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Quotations About / On: NIGHT

  • 61.
    And New York is the most beautiful city in the world? It is not far from it. No urban night is like the night there.... Squares after squares of flame, set up and cut into the aether. Here is our poetry, for we have pulled down the stars to our will.
    (Ezra Pound (1885-1972), U.S. poet, critic. "Patria Mia," New Age (London, Sept. 18, 1912).)
  • 62.
    I cannot walk through the suburbs in the solitude of the night without thinking that the night pleases us because it suppresses idle details, just as our memory does.
    (Jorge Luis Borges (1899-1986), Argentinean author. "A New Refutation of Time," Labyrinths (1964).)
  • 63.
    In some of those dense fir and spruce woods there is hardly room for the smoke to go up. The trees are a standing night, and every fir and spruce which you fell is a plume plucked from night's raven wing.
    (Henry David Thoreau (1817-1862), U.S. philosopher, author, naturalist. "The Allegash and East Branch" (1864) in The Maine Woods (1864), in The Writings of Henry David Thoreau, vol. 3, p. 303, Houghton Mifflin (1906).)
    More quotations from: Henry David Thoreau, raven, night
  • 64.
    For the wretched one night is like a thousand; for someone faring well death is just one more night.
    (Sophocles (497-406/5 B.C.), Greek tragedian. Fragments, l. 377 (Nauplius).)
    More quotations from: Sophocles, night, death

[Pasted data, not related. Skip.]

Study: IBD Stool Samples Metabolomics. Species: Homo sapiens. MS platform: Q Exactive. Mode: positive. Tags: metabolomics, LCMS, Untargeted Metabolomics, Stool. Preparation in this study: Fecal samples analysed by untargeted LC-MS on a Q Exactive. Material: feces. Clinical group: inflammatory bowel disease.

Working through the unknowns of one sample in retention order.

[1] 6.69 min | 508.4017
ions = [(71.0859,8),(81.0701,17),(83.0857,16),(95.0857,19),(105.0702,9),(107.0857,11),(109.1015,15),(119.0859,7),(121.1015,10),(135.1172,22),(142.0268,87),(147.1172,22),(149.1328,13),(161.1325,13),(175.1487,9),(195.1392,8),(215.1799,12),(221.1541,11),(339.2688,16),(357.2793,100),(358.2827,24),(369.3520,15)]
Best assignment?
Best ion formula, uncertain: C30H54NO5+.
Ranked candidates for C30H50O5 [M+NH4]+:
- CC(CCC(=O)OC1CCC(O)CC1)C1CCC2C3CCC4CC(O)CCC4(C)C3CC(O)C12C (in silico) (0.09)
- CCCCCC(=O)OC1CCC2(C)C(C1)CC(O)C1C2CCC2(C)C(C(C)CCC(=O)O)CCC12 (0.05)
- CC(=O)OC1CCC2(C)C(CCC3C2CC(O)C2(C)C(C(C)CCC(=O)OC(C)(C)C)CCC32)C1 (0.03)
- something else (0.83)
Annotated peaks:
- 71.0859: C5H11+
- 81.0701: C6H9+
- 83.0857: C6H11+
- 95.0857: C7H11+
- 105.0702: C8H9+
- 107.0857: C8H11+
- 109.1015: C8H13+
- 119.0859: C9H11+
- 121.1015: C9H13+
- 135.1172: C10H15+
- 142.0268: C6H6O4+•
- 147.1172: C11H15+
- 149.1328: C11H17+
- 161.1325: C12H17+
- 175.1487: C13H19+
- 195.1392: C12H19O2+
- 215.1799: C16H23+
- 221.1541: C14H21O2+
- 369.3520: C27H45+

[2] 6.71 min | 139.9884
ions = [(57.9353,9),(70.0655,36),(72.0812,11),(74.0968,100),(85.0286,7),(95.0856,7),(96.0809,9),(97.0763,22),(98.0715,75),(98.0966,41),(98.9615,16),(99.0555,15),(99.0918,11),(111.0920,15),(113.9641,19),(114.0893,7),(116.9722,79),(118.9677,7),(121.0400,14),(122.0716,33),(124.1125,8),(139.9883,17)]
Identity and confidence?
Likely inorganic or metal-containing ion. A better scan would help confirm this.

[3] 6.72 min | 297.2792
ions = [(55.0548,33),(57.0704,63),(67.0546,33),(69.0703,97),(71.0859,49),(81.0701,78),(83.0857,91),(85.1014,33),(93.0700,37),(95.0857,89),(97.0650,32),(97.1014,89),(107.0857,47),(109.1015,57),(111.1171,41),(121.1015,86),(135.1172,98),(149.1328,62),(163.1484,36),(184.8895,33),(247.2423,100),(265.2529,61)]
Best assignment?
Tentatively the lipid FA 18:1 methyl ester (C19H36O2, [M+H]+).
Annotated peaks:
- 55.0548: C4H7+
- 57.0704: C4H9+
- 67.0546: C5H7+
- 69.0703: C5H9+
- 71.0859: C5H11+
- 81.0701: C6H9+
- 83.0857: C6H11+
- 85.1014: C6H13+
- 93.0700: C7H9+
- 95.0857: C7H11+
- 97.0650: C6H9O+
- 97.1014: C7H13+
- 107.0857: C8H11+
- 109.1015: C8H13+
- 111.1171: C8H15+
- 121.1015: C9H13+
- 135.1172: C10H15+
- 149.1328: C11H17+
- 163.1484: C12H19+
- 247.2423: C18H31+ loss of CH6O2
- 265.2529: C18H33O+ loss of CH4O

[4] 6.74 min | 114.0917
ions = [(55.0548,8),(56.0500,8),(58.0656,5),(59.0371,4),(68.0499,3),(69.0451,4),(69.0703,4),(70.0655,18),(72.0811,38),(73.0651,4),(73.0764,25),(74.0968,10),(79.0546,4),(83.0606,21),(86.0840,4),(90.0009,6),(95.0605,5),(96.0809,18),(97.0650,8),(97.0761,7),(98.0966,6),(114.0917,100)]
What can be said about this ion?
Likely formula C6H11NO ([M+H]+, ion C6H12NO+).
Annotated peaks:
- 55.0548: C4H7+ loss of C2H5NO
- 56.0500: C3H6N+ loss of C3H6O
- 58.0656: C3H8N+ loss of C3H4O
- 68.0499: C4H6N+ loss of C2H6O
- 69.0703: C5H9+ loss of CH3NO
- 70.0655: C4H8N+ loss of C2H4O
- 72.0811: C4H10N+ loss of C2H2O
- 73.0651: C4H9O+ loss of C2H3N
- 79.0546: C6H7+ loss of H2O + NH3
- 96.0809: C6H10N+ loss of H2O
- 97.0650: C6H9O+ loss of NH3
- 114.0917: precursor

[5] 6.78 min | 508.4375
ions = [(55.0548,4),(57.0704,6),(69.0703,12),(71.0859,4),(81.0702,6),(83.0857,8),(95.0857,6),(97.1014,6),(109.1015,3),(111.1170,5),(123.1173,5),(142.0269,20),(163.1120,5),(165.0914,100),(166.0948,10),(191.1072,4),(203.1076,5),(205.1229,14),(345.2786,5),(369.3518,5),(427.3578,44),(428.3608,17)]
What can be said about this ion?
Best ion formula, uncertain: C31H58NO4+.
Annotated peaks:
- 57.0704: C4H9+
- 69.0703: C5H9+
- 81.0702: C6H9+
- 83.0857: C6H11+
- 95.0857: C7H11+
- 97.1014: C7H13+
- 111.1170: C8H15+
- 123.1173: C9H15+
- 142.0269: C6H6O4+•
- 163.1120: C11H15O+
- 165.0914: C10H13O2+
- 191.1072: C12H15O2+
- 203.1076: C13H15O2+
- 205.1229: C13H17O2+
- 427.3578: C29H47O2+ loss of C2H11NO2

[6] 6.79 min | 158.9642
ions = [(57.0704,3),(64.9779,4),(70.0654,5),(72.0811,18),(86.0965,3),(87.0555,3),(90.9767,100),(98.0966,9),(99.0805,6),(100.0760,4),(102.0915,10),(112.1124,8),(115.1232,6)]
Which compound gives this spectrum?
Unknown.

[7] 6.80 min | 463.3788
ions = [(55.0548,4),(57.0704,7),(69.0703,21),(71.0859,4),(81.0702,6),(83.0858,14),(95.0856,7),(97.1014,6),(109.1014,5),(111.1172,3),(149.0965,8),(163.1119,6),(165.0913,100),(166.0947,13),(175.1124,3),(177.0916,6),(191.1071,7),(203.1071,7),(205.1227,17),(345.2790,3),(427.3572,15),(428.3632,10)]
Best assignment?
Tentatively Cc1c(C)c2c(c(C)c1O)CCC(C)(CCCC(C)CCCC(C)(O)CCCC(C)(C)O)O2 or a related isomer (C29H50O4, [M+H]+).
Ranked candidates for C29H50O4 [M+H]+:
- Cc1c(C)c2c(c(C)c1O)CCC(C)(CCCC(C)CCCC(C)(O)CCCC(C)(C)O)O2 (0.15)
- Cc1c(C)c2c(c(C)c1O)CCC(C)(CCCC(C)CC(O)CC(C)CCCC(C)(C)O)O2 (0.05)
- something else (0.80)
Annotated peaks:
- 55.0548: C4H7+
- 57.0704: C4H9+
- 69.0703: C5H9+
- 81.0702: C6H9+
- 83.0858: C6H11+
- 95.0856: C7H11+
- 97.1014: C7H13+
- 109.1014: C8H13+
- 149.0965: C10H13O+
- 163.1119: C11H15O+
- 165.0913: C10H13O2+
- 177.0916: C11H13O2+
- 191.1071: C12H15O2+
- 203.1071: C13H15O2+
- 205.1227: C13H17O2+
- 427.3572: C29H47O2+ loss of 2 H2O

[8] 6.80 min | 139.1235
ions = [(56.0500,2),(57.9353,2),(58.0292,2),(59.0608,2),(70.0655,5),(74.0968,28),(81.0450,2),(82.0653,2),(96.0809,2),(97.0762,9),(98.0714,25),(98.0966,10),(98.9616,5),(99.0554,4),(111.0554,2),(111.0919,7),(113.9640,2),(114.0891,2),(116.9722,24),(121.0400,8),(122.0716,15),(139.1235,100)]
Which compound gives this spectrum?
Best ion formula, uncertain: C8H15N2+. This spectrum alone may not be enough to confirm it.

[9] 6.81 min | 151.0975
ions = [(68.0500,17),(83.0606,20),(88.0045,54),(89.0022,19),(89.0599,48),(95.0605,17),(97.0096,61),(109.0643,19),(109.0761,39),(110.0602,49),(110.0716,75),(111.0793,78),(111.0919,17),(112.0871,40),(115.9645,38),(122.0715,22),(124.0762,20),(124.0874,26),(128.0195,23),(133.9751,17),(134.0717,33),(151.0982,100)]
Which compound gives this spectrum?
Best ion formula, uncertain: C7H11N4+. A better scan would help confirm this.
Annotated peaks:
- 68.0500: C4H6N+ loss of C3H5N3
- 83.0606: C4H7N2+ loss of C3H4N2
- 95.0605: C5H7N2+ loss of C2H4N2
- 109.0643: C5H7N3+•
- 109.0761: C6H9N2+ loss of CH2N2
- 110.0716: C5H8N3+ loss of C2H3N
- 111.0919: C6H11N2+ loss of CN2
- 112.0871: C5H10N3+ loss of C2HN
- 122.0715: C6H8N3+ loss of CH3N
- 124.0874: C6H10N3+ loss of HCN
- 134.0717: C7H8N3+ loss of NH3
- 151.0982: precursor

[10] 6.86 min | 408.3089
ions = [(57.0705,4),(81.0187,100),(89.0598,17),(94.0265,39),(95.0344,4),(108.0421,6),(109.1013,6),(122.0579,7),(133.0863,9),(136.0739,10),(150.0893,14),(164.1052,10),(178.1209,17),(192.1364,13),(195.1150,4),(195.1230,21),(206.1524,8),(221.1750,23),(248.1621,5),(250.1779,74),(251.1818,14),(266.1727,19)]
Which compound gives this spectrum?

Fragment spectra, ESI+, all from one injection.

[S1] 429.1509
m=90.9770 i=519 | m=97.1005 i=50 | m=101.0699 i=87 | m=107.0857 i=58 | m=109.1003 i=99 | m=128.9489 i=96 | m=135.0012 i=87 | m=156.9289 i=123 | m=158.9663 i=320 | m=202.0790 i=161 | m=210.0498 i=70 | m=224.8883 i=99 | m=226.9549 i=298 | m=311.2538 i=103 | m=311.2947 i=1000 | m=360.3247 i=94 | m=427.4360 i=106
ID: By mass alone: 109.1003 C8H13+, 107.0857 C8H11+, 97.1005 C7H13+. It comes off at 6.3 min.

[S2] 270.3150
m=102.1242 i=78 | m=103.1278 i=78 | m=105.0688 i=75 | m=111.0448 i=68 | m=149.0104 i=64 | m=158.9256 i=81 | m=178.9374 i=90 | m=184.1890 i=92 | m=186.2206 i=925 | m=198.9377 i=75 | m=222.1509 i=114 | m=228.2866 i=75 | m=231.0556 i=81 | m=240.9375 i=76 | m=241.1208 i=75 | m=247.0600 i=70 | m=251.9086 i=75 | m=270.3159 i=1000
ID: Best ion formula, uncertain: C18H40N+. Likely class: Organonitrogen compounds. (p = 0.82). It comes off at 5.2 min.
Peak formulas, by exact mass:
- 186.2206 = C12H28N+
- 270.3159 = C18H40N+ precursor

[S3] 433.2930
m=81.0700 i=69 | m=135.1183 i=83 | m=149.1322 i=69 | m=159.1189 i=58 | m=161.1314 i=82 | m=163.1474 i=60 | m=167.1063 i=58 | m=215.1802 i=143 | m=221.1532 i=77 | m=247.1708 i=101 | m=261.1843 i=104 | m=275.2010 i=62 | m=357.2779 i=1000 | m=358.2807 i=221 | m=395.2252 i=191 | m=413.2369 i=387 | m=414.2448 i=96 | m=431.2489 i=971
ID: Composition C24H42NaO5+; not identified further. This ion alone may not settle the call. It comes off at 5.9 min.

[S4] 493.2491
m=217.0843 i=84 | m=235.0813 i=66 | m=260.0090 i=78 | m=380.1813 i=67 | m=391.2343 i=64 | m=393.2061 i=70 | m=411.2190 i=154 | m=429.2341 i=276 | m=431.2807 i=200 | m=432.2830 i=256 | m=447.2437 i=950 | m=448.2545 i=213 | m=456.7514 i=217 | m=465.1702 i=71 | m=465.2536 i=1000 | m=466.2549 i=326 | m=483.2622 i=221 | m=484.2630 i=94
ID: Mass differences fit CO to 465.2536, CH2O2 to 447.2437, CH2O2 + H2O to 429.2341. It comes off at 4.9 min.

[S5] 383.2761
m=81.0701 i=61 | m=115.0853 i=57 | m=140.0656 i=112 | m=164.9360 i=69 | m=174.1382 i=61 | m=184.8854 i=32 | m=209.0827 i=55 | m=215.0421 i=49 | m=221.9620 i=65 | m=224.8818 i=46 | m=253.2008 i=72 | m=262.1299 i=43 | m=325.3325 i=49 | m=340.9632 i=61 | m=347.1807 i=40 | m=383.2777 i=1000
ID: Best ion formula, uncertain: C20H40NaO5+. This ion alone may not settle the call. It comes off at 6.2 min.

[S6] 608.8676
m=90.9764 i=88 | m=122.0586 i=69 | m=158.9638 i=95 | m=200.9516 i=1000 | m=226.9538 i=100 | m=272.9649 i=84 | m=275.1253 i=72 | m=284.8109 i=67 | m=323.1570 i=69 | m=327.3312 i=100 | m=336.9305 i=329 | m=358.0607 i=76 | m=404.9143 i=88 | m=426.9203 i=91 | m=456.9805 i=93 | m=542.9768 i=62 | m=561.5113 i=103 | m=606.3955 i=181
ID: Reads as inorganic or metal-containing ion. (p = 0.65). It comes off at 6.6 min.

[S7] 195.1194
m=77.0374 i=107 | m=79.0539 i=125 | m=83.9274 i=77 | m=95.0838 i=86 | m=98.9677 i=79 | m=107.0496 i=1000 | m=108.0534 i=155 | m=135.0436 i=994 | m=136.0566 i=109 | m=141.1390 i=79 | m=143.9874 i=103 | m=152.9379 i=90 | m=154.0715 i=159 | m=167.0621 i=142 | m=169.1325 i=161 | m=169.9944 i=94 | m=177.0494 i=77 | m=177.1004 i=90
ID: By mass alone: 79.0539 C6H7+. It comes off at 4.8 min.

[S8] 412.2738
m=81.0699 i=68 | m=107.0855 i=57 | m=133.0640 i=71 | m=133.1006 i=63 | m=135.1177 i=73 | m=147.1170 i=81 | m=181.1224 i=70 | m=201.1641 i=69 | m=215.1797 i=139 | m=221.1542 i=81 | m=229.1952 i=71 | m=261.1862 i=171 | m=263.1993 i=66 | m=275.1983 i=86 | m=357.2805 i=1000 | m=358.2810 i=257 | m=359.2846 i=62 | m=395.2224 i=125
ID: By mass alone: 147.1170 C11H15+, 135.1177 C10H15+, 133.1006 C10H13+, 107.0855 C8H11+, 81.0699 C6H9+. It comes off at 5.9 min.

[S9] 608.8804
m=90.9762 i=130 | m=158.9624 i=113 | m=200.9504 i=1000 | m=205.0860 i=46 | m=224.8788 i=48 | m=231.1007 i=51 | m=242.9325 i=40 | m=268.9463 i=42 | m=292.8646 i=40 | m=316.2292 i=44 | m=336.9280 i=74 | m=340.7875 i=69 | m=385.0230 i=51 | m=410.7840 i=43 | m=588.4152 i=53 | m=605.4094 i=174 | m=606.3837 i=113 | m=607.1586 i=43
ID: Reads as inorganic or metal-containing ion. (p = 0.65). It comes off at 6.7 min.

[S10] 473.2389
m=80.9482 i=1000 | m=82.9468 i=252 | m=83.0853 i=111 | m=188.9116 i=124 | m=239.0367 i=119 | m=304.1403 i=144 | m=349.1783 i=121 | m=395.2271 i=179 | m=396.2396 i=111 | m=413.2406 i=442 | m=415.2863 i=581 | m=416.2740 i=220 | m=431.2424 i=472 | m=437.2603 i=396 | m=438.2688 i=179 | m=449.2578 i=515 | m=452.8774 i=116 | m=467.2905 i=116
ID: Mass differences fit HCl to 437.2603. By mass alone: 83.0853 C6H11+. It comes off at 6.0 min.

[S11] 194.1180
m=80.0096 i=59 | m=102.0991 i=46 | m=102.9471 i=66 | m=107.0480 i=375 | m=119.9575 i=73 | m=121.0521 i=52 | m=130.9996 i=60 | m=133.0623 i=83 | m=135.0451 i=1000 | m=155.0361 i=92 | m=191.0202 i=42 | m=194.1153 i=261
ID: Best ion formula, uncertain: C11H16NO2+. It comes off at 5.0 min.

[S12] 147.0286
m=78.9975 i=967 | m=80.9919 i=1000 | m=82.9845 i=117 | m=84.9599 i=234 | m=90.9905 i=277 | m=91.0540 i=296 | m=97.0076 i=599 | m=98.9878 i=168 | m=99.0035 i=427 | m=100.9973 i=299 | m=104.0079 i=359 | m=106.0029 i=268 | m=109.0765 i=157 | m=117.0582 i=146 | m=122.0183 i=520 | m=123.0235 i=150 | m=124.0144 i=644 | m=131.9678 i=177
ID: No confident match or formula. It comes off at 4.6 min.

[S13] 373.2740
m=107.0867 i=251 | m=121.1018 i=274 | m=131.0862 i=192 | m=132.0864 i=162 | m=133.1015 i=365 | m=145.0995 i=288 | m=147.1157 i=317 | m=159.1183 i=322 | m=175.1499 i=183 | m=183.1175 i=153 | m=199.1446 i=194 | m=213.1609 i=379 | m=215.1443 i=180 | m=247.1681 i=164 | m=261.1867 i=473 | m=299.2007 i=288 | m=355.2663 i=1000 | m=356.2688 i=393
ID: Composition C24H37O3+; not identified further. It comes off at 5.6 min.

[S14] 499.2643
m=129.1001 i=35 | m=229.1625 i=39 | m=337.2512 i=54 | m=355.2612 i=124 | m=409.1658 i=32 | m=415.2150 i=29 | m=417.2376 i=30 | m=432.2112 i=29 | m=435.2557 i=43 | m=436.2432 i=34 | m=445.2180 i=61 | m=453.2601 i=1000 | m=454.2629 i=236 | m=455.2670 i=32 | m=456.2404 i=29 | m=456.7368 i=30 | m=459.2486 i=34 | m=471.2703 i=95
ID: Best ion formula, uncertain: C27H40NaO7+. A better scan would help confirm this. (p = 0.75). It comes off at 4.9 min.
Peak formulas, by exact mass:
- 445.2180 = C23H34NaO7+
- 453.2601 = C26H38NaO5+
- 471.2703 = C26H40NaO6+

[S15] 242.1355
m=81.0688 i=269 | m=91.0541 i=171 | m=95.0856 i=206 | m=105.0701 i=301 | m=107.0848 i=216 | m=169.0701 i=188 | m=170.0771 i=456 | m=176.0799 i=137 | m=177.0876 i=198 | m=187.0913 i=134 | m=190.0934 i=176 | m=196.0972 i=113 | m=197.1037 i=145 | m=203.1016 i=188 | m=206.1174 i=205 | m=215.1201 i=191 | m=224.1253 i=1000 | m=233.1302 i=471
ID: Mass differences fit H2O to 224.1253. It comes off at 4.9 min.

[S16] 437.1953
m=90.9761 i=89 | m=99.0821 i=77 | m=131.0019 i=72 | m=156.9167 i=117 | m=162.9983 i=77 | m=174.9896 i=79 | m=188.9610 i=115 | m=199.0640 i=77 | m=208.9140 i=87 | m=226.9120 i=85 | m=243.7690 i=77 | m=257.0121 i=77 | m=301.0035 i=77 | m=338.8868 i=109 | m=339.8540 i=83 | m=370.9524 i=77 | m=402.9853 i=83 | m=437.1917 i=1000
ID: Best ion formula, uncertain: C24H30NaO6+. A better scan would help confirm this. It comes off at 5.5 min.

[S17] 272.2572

• 65.
    It is no more dusky in ordinary nights than our mind's habitual atmosphere, and the moonlight is as bright as our most illuminated moments are.
    (Henry David Thoreau (1817-1862), U.S. philosopher, author, naturalist. "Night and Moonlight" (1863), in The Writings of Henry David Thoreau, vol. 5, p. 332, Houghton Mifflin (1906).)
    More quotations from: Henry David Thoreau
  • 66.
    The intellect,—that is miraculous! Who has it, has the talisman: his skin and bones, though they were of the color of night, are transparent, and the everlasting stars shine through, with attractive beams.
    (Ralph Waldo Emerson (1803-1882), U.S. essayist, poet, philosopher. "Address Delivered in Concord on the Anniversary of the Emancipation of the Negroes in the British West Indies, August 1, 1844," Miscellanies (1883, repr. 1903).)
  • 67.
    The night is equally indebted to the clarion of the cock, with wakeful hope, from the very setting of the sun, prematurely ushering in the dawn.
    (Henry David Thoreau (1817-1862), U.S. philosopher, author, naturalist. A Week on the Concord and Merrimack Rivers (1849), in The Writings of Henry David Thoreau, vol. 1, p. 40, Houghton Mifflin (1906).)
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